# Pumping Lemma for Regular Languages (with proof)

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In this article, we have explained **Pumping Lemma for Regular Languages** along with an intuitive proof and formal proof. This is an important result / theorem in Theory of Computation.

Table of contents:

- Pumping Lemma for Regular Languages
- Proof of Pumping Lemma for Regular Languages

Let us get started with Pumping Lemma for Regular Languages (with proof).

# Pumping Lemma for Regular Languages

The theorem of Pumping Lemma for Regular Languages is as follows:

Given a regular language L.

There exists an integer p (**pumping length**) >= 1 such that for every string STR in L with length of STR >= p can be written as STR = XYZ provided:

- y is not null / empty string
- length of xy <= p
- for all i >= 0, xy
^{i}z is a part of L.

In simple terms, a string STR in L can be written in such a form that there are three components (xyz) and if we repeat the middle portion any number of times, the resultant string is also in L.

The name follows from the idea that the middle part of the string is pumped multiple times to form the resultant string.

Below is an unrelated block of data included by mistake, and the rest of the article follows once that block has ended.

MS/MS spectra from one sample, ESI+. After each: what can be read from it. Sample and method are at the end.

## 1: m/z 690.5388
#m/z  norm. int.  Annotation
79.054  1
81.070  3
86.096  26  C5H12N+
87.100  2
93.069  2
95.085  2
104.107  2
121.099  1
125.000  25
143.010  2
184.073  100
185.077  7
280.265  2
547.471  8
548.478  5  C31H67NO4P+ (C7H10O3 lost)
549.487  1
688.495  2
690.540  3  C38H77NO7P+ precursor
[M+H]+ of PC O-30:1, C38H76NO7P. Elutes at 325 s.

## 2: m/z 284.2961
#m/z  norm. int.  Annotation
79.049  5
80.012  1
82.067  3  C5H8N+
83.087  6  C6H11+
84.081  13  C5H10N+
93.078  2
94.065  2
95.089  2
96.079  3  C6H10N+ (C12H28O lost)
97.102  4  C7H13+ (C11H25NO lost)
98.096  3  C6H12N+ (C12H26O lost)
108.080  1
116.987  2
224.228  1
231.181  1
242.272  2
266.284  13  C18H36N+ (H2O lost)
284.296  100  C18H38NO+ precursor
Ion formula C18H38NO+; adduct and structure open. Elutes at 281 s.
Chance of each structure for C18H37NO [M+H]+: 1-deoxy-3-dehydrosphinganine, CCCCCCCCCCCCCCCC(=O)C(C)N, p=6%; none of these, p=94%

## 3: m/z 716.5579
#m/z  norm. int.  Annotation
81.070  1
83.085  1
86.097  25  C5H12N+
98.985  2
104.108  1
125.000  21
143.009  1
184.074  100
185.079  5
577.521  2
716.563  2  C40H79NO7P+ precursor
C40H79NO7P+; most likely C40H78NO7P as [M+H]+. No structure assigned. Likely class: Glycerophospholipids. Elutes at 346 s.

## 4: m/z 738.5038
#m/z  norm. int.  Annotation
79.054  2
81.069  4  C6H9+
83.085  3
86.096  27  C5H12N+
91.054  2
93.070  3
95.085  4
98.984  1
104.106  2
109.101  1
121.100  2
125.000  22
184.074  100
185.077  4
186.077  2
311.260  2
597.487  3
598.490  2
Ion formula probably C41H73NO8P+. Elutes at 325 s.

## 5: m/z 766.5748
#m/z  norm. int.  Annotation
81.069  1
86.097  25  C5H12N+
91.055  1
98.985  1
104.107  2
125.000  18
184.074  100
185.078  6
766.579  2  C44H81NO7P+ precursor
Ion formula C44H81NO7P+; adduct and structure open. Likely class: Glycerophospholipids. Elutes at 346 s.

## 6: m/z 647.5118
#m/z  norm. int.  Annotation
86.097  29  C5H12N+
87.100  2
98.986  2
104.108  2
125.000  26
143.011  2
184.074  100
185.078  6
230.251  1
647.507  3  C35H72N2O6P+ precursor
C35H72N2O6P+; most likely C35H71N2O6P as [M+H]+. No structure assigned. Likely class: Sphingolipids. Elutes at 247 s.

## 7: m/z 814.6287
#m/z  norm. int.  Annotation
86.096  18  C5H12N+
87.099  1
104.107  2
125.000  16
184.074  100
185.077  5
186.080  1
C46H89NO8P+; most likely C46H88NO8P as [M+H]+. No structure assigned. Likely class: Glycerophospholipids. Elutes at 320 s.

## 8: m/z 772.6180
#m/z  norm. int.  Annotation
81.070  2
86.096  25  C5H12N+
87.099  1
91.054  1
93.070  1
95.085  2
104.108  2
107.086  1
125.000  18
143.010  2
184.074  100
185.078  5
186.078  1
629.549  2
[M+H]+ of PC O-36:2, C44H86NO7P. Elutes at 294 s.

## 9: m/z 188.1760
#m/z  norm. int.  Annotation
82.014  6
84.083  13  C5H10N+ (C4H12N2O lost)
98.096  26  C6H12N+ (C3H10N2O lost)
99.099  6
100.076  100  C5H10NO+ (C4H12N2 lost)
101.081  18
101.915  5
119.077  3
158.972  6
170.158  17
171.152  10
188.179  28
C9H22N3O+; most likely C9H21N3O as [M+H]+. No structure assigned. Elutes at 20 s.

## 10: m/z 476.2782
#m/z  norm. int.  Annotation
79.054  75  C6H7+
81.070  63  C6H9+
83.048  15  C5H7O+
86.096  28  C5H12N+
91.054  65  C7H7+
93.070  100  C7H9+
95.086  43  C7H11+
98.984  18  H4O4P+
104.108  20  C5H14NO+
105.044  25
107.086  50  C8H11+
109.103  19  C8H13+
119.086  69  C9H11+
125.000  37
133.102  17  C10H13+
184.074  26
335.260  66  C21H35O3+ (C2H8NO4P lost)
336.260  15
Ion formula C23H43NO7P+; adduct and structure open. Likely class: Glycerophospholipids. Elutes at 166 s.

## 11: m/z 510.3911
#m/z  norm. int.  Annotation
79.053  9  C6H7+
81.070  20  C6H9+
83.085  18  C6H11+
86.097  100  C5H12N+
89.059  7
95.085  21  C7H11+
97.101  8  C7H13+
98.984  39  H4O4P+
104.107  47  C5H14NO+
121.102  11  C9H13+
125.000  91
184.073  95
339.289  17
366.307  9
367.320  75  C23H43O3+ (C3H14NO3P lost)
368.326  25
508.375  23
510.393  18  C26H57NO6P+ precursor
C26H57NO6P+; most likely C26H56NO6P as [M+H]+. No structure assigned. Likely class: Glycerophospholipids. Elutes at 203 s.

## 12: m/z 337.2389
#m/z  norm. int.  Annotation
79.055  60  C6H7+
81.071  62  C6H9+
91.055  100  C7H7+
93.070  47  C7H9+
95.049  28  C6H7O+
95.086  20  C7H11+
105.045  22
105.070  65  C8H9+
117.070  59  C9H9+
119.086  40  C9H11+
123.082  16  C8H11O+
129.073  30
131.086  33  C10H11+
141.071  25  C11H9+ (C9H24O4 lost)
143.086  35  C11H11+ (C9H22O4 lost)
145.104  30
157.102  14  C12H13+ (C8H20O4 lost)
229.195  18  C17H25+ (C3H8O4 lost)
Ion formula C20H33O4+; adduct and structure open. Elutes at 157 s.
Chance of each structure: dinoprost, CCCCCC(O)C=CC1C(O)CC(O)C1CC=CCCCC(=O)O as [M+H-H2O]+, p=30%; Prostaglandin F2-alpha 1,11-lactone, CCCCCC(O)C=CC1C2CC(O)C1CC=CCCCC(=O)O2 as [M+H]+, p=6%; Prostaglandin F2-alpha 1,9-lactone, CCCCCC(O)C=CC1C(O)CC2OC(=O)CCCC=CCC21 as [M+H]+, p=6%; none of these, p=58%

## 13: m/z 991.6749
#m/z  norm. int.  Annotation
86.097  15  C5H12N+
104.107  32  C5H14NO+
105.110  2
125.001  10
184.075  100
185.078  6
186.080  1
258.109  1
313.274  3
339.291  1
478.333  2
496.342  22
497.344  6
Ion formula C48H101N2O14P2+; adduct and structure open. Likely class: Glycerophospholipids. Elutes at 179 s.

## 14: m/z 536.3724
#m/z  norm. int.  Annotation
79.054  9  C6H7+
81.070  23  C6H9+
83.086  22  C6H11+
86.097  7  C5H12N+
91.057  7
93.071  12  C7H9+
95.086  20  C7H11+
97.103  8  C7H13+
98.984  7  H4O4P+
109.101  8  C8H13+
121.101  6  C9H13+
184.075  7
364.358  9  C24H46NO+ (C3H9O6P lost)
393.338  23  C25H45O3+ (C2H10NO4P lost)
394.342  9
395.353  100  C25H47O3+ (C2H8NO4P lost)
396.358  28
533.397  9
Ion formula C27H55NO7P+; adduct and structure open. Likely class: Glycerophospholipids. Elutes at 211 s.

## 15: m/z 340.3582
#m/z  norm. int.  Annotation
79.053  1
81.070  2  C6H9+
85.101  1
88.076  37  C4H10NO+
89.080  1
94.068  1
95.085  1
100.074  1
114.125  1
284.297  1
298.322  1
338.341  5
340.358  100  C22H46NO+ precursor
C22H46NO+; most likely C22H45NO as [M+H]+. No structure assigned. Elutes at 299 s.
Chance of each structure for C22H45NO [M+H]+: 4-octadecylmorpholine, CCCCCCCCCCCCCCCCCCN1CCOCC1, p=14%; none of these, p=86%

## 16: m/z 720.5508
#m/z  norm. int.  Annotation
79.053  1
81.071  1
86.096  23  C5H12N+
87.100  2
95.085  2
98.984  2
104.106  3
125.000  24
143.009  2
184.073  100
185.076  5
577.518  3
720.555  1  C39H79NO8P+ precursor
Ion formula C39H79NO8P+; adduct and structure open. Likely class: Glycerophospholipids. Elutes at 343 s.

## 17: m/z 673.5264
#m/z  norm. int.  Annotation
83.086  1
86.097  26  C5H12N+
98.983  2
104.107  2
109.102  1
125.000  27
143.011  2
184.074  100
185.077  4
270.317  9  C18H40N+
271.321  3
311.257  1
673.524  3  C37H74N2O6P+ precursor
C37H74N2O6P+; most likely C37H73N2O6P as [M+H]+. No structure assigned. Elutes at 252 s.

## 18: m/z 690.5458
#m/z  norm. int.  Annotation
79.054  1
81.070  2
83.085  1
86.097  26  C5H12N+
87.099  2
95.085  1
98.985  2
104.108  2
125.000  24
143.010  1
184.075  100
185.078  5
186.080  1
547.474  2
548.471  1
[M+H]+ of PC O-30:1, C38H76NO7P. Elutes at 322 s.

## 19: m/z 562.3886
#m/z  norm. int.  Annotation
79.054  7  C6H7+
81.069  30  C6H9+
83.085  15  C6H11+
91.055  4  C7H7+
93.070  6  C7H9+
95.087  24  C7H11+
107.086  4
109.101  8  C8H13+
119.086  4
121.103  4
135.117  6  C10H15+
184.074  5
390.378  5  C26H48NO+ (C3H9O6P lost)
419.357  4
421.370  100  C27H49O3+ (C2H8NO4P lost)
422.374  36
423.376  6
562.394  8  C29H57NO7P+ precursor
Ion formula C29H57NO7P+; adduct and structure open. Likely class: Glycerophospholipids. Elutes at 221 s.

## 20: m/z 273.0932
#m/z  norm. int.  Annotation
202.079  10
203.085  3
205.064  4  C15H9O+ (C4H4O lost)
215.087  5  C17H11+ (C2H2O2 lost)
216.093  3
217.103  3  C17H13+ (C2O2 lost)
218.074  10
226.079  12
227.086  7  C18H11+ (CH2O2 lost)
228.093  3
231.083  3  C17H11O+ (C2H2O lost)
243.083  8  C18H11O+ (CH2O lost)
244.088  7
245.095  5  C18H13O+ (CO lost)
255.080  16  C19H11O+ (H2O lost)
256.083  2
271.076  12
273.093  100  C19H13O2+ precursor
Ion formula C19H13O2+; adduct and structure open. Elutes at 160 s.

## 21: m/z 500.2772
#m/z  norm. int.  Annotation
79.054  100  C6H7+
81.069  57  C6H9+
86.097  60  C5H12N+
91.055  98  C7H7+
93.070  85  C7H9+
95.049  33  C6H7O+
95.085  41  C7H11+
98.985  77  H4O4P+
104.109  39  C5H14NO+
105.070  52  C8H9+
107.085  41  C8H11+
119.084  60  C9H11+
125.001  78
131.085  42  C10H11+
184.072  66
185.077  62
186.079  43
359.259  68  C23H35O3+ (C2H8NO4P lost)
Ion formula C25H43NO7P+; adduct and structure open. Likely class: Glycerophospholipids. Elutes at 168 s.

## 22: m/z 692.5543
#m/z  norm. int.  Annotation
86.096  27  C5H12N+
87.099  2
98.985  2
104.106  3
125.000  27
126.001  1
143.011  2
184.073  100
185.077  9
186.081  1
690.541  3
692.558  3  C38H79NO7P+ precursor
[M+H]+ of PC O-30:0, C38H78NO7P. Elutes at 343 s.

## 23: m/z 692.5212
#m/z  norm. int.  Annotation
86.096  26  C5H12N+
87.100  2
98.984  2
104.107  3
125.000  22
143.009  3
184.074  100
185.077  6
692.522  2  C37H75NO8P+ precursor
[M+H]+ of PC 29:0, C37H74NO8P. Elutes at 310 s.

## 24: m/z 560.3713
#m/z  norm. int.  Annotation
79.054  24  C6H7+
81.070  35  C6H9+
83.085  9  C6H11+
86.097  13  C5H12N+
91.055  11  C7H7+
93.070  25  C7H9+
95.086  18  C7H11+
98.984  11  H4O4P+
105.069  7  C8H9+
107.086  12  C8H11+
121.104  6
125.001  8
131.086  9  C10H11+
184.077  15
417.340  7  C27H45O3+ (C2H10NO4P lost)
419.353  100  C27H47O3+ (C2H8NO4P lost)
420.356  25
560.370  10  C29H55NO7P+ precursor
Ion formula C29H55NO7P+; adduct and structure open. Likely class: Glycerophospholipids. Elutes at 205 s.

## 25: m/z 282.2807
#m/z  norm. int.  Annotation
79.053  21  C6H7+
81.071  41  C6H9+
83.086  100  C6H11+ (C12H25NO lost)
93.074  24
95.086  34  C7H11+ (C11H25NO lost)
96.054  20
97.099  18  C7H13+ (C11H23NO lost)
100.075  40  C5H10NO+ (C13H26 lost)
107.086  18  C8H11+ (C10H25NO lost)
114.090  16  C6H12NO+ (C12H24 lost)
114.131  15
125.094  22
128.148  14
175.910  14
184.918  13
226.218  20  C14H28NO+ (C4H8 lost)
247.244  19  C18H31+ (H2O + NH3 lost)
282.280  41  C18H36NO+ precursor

If this holds true for all string in L, then L is a regular language. Therefore, Pumping Lemma for Regular Languages can be used to find if a given string is in a regular language L and if a given language L is a regular language or not.

# Proof of Pumping Lemma for Regular Languages

Intuitive proof:

If a string STR is long to create a cycle in Deterministic Finite Automata (DFA) for a given regular language L, then we can repeat the cycle (pump) any number of times and form infinite set of strings that will be a part of L as it is represented using the same DFA.

Formal proof:

Let Î£ be the alphabet of regular language L. There exists a DFA M = (Q, Î£, Î´, q, F) that accepts L. We define p (pumping length) to be the number of states in Q.

Let string STR = s_{1}s_{2} ... s_{n} such that n >= p.

Let a starting state be r1.

If we take s1 as input at state r1, we move to state r2.

Therefore, if we take s_{i} as input at state r_{i}, we move to state r_{i+1}.

The last / final state is r_{n+1}.

Number of states in DFA M is p and as n >= p, by pigeonhole principle, we know that there must be a state that repeats itself.

Therefore, there exist i and j such that r_{i} = r_{j}.

Therefore, reading characters in a string y will move from state r_{i} to r_{j}. Consider the following image to visual DFA M easily.

In this view, the string y can be pumped any number of times and the resultant string will stay in DFA M that is in regular language L.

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